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Liquigas’s Sylvester Szmyd wins atop Ventoux, as Valverde takes the lead from Evans.

Sylvester Szmyd is one of those riders who do all the dirty work yet rarely get the praise. The 31-year-old Polish rider toiled for years in the shadow of Damiano Cunego at Lampre before switching over to super-domestique duty at Liquigas, where he rode superbly at this year’s Giro d’Italia to help Franco Pellizotti secure his first career podium with third overall.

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By Andrew Hood

2009 Dauphiné Libéré, stage 5: Szmyd takes the win, Valverde takes the jersey.

Photo: Graham Watson

Sylvester Szmyd is one of those riders who do all the dirty work yet rarely get the praise.

The 31-year-old Polish rider toiled for years in the shadow of Damiano Cunego at Lampre before switching over to super-domestique duty at Liquigas, where he rode superbly at this year’s Giro d’Italia to help Franco Pellizotti secure his first career podium with third overall.

Szmyd earned a well-deserved victory Thursday up the windy slopes of cycling’s most famous mountain on Mont Ventoux, fending off defending Dauphiné Libéré champion Alejandro Valverde (Caisse d’Epargne) as the pair rode away from some elite company.

Valverde took a nice consolation prize despite losing the stage after he bounced into the overall lead, taking 2:10 out of overnight leader Cadel Evans (Silence-Lotto) on the fabled 21km climb to carve out a slender, 16-second lead to Evans.

2009 Dauphiné Libéré, stage 5: Arrieta and Kern.

Photo: Graham Watson

“Today I felt so good I decided to attack. Szmyd was a big help on the climb and without him I wouldn’t have been able to make up so much time, but I didn’t give him the win. I had the legs to win and to win on a mountain as important as Ventoux,” Valverde said. “Today was important in the overall fight for the final victory. I thought it would take more time to widen a gap to Evans. Now I can defend.”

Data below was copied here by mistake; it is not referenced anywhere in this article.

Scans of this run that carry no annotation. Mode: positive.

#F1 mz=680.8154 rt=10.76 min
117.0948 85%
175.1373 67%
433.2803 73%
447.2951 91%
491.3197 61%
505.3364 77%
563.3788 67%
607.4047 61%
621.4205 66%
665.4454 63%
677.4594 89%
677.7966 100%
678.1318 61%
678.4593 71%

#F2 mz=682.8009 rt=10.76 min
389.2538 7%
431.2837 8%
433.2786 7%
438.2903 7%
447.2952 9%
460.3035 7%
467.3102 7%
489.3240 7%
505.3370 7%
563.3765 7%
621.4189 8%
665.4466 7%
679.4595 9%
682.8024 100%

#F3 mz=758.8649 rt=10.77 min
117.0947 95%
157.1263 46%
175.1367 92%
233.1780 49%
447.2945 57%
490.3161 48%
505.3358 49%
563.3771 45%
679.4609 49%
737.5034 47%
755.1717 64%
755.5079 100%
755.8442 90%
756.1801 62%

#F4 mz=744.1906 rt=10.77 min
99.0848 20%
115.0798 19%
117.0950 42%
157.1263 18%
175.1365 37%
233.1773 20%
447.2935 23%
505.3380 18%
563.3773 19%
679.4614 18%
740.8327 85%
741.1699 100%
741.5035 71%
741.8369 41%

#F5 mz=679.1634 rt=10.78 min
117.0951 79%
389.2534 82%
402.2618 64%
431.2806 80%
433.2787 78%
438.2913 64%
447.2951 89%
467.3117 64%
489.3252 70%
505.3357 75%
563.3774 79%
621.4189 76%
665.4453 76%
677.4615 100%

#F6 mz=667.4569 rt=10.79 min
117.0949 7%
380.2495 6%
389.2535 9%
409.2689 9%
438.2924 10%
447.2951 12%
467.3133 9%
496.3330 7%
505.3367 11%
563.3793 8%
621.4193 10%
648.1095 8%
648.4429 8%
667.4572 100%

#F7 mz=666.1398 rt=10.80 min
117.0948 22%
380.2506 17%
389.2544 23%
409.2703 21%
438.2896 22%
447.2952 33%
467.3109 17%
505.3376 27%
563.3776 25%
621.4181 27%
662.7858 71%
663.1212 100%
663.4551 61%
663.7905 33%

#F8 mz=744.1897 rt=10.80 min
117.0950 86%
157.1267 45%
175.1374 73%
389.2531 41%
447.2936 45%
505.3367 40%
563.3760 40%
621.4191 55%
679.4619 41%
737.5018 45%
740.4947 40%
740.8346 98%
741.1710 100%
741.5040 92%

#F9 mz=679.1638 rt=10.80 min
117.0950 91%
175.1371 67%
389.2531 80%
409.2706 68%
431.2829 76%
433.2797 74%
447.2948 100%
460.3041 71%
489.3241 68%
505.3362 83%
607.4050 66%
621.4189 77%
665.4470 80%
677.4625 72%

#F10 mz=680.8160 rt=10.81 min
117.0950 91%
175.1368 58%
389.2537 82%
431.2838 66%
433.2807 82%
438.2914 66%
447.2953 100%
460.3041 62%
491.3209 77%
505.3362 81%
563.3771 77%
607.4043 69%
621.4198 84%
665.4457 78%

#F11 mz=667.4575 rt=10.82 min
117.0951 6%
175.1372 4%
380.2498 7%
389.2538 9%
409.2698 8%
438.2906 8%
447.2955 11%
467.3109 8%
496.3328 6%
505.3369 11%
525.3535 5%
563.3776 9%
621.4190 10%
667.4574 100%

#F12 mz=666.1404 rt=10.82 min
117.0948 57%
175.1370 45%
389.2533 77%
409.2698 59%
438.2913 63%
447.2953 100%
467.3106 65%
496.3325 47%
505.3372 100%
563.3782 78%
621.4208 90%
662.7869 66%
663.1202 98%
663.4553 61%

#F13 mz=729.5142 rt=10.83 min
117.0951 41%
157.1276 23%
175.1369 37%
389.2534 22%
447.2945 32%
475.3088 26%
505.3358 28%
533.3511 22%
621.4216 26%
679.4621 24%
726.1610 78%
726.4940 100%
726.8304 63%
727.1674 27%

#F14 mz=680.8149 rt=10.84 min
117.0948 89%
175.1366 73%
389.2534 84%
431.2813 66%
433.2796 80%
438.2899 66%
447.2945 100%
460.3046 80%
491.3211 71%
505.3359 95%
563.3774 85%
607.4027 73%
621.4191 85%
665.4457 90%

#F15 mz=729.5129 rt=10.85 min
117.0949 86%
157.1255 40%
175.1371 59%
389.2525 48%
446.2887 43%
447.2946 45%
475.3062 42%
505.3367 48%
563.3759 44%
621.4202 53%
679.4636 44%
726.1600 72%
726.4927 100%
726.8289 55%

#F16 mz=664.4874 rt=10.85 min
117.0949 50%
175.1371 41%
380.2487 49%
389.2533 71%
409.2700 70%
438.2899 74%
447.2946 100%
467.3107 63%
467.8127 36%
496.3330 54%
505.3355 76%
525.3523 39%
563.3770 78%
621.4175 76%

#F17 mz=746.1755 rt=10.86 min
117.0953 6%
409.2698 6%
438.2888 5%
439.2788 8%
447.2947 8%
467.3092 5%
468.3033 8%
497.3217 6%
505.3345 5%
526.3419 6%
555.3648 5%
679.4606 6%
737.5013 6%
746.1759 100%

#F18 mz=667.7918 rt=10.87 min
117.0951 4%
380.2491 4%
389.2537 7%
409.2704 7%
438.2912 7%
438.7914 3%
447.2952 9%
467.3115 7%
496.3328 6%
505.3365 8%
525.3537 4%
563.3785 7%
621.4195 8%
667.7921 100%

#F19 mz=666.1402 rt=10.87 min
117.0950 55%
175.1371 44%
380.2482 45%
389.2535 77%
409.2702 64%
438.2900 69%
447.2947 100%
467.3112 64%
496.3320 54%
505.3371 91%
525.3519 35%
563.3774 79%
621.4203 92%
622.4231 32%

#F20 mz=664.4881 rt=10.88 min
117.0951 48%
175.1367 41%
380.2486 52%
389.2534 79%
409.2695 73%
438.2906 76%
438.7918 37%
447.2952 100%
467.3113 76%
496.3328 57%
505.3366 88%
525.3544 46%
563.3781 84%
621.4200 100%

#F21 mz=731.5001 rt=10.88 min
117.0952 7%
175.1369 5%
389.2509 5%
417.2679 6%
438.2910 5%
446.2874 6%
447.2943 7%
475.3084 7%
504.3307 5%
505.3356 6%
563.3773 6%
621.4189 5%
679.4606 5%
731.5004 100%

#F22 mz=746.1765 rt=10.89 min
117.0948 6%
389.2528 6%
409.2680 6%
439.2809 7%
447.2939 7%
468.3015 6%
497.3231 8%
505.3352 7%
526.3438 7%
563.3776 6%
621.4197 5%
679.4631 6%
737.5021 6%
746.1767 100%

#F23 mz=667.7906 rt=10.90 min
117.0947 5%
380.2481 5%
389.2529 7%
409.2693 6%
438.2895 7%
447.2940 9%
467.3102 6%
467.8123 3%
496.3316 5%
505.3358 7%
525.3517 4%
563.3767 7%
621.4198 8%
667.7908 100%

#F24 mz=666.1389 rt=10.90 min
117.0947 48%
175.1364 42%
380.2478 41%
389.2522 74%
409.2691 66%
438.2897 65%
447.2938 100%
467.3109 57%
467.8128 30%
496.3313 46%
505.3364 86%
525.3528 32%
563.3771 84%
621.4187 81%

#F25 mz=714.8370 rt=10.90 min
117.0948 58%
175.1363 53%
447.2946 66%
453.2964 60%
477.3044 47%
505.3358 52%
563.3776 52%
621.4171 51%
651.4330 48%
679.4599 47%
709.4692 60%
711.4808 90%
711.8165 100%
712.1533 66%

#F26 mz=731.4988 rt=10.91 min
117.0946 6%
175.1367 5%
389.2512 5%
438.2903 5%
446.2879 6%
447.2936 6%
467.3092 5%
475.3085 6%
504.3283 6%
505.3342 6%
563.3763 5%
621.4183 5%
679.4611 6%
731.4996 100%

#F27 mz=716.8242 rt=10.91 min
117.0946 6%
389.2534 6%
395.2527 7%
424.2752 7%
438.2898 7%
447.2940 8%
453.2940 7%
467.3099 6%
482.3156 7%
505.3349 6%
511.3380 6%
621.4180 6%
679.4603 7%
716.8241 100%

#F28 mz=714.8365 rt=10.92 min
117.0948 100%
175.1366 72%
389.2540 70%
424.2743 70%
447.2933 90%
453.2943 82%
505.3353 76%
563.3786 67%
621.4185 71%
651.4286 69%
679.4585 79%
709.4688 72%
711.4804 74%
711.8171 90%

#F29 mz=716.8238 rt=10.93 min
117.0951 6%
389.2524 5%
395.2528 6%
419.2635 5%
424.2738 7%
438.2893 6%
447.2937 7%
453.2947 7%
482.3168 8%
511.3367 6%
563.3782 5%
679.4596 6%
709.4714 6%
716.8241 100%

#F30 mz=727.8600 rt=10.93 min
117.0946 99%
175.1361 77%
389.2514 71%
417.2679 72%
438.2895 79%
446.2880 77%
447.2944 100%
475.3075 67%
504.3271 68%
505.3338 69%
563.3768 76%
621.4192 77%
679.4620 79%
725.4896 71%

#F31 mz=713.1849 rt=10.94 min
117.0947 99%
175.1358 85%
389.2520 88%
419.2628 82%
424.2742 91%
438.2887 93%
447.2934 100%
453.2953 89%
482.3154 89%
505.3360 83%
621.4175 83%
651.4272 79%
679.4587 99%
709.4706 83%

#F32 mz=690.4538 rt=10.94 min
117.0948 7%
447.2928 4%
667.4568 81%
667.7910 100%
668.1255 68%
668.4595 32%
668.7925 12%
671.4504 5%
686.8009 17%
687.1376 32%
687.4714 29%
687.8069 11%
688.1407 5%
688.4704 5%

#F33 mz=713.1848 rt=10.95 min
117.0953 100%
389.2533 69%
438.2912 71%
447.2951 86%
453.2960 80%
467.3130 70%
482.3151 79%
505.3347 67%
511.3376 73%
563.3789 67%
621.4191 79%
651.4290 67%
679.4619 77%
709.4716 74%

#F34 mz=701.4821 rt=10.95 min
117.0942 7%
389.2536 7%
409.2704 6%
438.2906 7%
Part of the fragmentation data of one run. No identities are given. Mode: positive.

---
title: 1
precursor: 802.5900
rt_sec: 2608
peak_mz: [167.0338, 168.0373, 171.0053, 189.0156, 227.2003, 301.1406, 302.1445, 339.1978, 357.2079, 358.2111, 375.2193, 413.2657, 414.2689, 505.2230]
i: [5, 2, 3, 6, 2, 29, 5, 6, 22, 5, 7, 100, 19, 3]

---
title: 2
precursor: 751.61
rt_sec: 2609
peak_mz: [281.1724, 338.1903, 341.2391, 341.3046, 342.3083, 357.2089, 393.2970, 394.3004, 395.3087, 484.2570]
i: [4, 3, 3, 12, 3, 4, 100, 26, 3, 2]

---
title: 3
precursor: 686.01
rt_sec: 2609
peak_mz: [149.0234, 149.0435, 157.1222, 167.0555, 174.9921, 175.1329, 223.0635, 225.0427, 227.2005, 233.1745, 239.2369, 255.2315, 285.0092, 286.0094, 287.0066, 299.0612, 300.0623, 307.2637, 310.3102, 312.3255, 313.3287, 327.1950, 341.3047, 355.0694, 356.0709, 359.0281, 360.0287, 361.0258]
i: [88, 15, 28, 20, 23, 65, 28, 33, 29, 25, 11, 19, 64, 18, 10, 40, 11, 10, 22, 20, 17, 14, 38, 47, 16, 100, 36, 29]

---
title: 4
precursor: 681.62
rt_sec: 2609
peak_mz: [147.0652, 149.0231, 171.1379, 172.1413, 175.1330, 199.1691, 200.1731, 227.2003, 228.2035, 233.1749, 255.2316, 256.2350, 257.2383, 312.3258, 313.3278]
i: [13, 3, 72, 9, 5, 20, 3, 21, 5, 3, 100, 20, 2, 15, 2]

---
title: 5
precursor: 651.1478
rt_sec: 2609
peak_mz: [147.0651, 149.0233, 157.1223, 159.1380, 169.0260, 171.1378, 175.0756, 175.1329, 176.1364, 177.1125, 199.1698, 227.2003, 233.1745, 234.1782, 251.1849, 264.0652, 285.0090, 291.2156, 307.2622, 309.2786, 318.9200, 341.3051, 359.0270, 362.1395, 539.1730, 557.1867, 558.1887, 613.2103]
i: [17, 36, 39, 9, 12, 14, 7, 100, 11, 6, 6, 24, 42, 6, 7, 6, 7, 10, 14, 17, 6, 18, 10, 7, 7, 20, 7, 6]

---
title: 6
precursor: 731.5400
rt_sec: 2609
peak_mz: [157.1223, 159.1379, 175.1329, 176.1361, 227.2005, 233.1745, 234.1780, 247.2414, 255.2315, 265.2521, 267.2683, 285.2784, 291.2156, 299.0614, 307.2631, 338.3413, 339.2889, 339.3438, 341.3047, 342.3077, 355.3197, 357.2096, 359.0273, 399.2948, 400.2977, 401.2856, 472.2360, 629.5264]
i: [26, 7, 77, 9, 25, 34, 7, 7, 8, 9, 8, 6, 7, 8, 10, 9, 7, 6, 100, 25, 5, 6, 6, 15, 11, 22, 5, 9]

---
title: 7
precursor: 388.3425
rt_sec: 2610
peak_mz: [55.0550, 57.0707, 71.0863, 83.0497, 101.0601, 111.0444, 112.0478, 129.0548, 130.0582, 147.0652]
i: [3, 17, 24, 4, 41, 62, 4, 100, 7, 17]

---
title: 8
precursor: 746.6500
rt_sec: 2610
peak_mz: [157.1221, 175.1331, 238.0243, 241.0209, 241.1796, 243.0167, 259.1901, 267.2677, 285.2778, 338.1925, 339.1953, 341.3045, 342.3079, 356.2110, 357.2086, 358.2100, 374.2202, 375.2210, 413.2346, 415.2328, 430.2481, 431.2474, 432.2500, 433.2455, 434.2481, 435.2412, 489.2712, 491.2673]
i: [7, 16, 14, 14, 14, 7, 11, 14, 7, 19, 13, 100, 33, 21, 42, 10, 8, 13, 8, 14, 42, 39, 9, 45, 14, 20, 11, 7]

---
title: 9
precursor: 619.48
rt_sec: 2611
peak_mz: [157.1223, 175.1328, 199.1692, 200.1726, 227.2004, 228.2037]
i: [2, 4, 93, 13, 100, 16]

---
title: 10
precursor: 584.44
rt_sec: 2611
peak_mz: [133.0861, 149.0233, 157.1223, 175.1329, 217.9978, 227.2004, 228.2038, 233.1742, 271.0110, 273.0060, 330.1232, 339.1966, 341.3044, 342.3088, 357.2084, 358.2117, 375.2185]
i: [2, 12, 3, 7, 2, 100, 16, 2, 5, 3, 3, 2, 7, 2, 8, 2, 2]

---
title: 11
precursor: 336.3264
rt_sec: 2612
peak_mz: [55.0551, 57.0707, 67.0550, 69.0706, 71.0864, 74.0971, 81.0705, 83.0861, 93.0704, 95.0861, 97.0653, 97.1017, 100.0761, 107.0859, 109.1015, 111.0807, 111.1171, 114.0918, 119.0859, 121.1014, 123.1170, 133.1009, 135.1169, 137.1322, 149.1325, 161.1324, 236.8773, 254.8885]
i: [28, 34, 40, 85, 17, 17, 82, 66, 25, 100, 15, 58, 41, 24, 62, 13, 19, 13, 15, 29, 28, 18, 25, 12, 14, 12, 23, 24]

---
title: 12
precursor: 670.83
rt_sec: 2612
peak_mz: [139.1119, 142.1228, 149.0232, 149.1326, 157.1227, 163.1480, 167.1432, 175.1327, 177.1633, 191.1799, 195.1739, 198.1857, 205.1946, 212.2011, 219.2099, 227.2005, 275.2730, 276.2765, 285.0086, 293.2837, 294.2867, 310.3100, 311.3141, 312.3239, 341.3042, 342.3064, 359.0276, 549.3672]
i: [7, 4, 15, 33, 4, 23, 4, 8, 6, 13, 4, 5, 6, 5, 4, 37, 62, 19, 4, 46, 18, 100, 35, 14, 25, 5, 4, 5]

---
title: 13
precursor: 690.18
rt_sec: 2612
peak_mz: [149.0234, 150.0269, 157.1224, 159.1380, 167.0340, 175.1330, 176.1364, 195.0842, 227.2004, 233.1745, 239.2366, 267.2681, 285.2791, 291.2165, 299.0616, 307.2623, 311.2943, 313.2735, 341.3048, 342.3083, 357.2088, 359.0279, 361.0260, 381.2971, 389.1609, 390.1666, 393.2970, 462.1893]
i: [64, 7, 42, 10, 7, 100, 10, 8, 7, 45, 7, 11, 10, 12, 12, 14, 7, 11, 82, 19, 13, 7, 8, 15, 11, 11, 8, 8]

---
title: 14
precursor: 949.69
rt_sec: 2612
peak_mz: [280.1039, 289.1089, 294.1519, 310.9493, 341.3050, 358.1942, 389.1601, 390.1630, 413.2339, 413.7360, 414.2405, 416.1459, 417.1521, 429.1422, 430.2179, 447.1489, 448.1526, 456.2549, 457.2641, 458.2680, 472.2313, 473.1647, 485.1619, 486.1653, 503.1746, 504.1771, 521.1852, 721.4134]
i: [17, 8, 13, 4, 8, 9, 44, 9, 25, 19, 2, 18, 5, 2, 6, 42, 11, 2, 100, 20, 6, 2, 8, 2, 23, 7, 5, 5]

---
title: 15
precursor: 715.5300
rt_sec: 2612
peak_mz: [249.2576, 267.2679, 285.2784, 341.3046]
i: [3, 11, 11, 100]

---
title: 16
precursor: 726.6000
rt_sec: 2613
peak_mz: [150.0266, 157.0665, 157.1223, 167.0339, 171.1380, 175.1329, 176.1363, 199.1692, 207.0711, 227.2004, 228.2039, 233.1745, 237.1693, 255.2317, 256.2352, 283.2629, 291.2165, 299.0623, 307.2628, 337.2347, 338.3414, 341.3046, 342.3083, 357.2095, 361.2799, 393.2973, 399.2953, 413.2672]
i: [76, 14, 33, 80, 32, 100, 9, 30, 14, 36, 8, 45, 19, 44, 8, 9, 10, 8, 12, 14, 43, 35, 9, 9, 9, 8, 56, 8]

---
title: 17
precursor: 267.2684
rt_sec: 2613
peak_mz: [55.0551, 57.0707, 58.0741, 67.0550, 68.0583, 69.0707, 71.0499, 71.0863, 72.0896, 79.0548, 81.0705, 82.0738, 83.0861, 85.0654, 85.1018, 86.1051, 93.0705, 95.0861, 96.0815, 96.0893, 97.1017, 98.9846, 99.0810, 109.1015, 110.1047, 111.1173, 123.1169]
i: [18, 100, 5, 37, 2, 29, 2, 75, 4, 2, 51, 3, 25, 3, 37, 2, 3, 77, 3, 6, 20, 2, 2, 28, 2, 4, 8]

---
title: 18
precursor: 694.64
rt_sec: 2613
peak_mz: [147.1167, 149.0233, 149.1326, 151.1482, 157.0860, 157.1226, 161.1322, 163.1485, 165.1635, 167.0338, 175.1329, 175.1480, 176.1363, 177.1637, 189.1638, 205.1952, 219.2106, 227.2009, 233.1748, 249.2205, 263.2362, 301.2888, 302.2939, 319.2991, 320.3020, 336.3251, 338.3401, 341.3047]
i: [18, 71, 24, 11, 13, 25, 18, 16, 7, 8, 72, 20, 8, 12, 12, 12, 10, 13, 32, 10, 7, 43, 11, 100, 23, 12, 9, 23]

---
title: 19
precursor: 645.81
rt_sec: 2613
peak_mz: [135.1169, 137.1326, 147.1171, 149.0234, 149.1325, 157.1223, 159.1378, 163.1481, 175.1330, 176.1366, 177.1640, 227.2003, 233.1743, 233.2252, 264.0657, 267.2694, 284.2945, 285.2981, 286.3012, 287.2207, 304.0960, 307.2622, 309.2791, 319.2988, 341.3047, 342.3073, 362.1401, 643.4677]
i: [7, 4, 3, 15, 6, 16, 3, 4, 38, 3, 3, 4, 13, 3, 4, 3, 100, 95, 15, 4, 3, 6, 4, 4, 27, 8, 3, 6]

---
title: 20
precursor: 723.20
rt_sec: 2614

Strong winds rattled the upper reaches of Ventoux’s moon-like summit and proved to be a decisive factor in the stage.

Valverde and Szmyd stepped boldly center-stage in what many expected would be a showdown between Evans and 2007 Tour de France champion Alberto Contador (Astana).

But Contador hinted before the stage that he wasn’t overly worried about the GC during the eight-day Dauphiné and preferred to race the grueling mountain stages with one eye on the Tour de France, still nearly a month away.

2009 Dauphiné Libéré, stage 5: Gesink, Contador and Evans on the climb.

Photo: Graham Watson

“Valverde was super-strong today,” Contador said. “At the base of the climb, he told me he wanted to attack and asked me what I was going to do. I said I was going to stay with Evans and that’s when he decided to attack.”

Contador didn’t lift his head when the pair bolted clear, leaving it up to Evans to chase.

Strong winds on the upper part of the climb complicated efforts organize an effective chase as riders tried in vain to counter-attack behind the leading pair.

A frustrated Evans, who regained the race leader’s jersey in Wednesday’s 42km individual time trial, came across the line sixth at 2:10 and slipped to second overall, behind a very fit Valverde with three stages to go.

2009 Dauphiné Libéré, stage 5: Gesink’s attack.

Photo: Graham Watson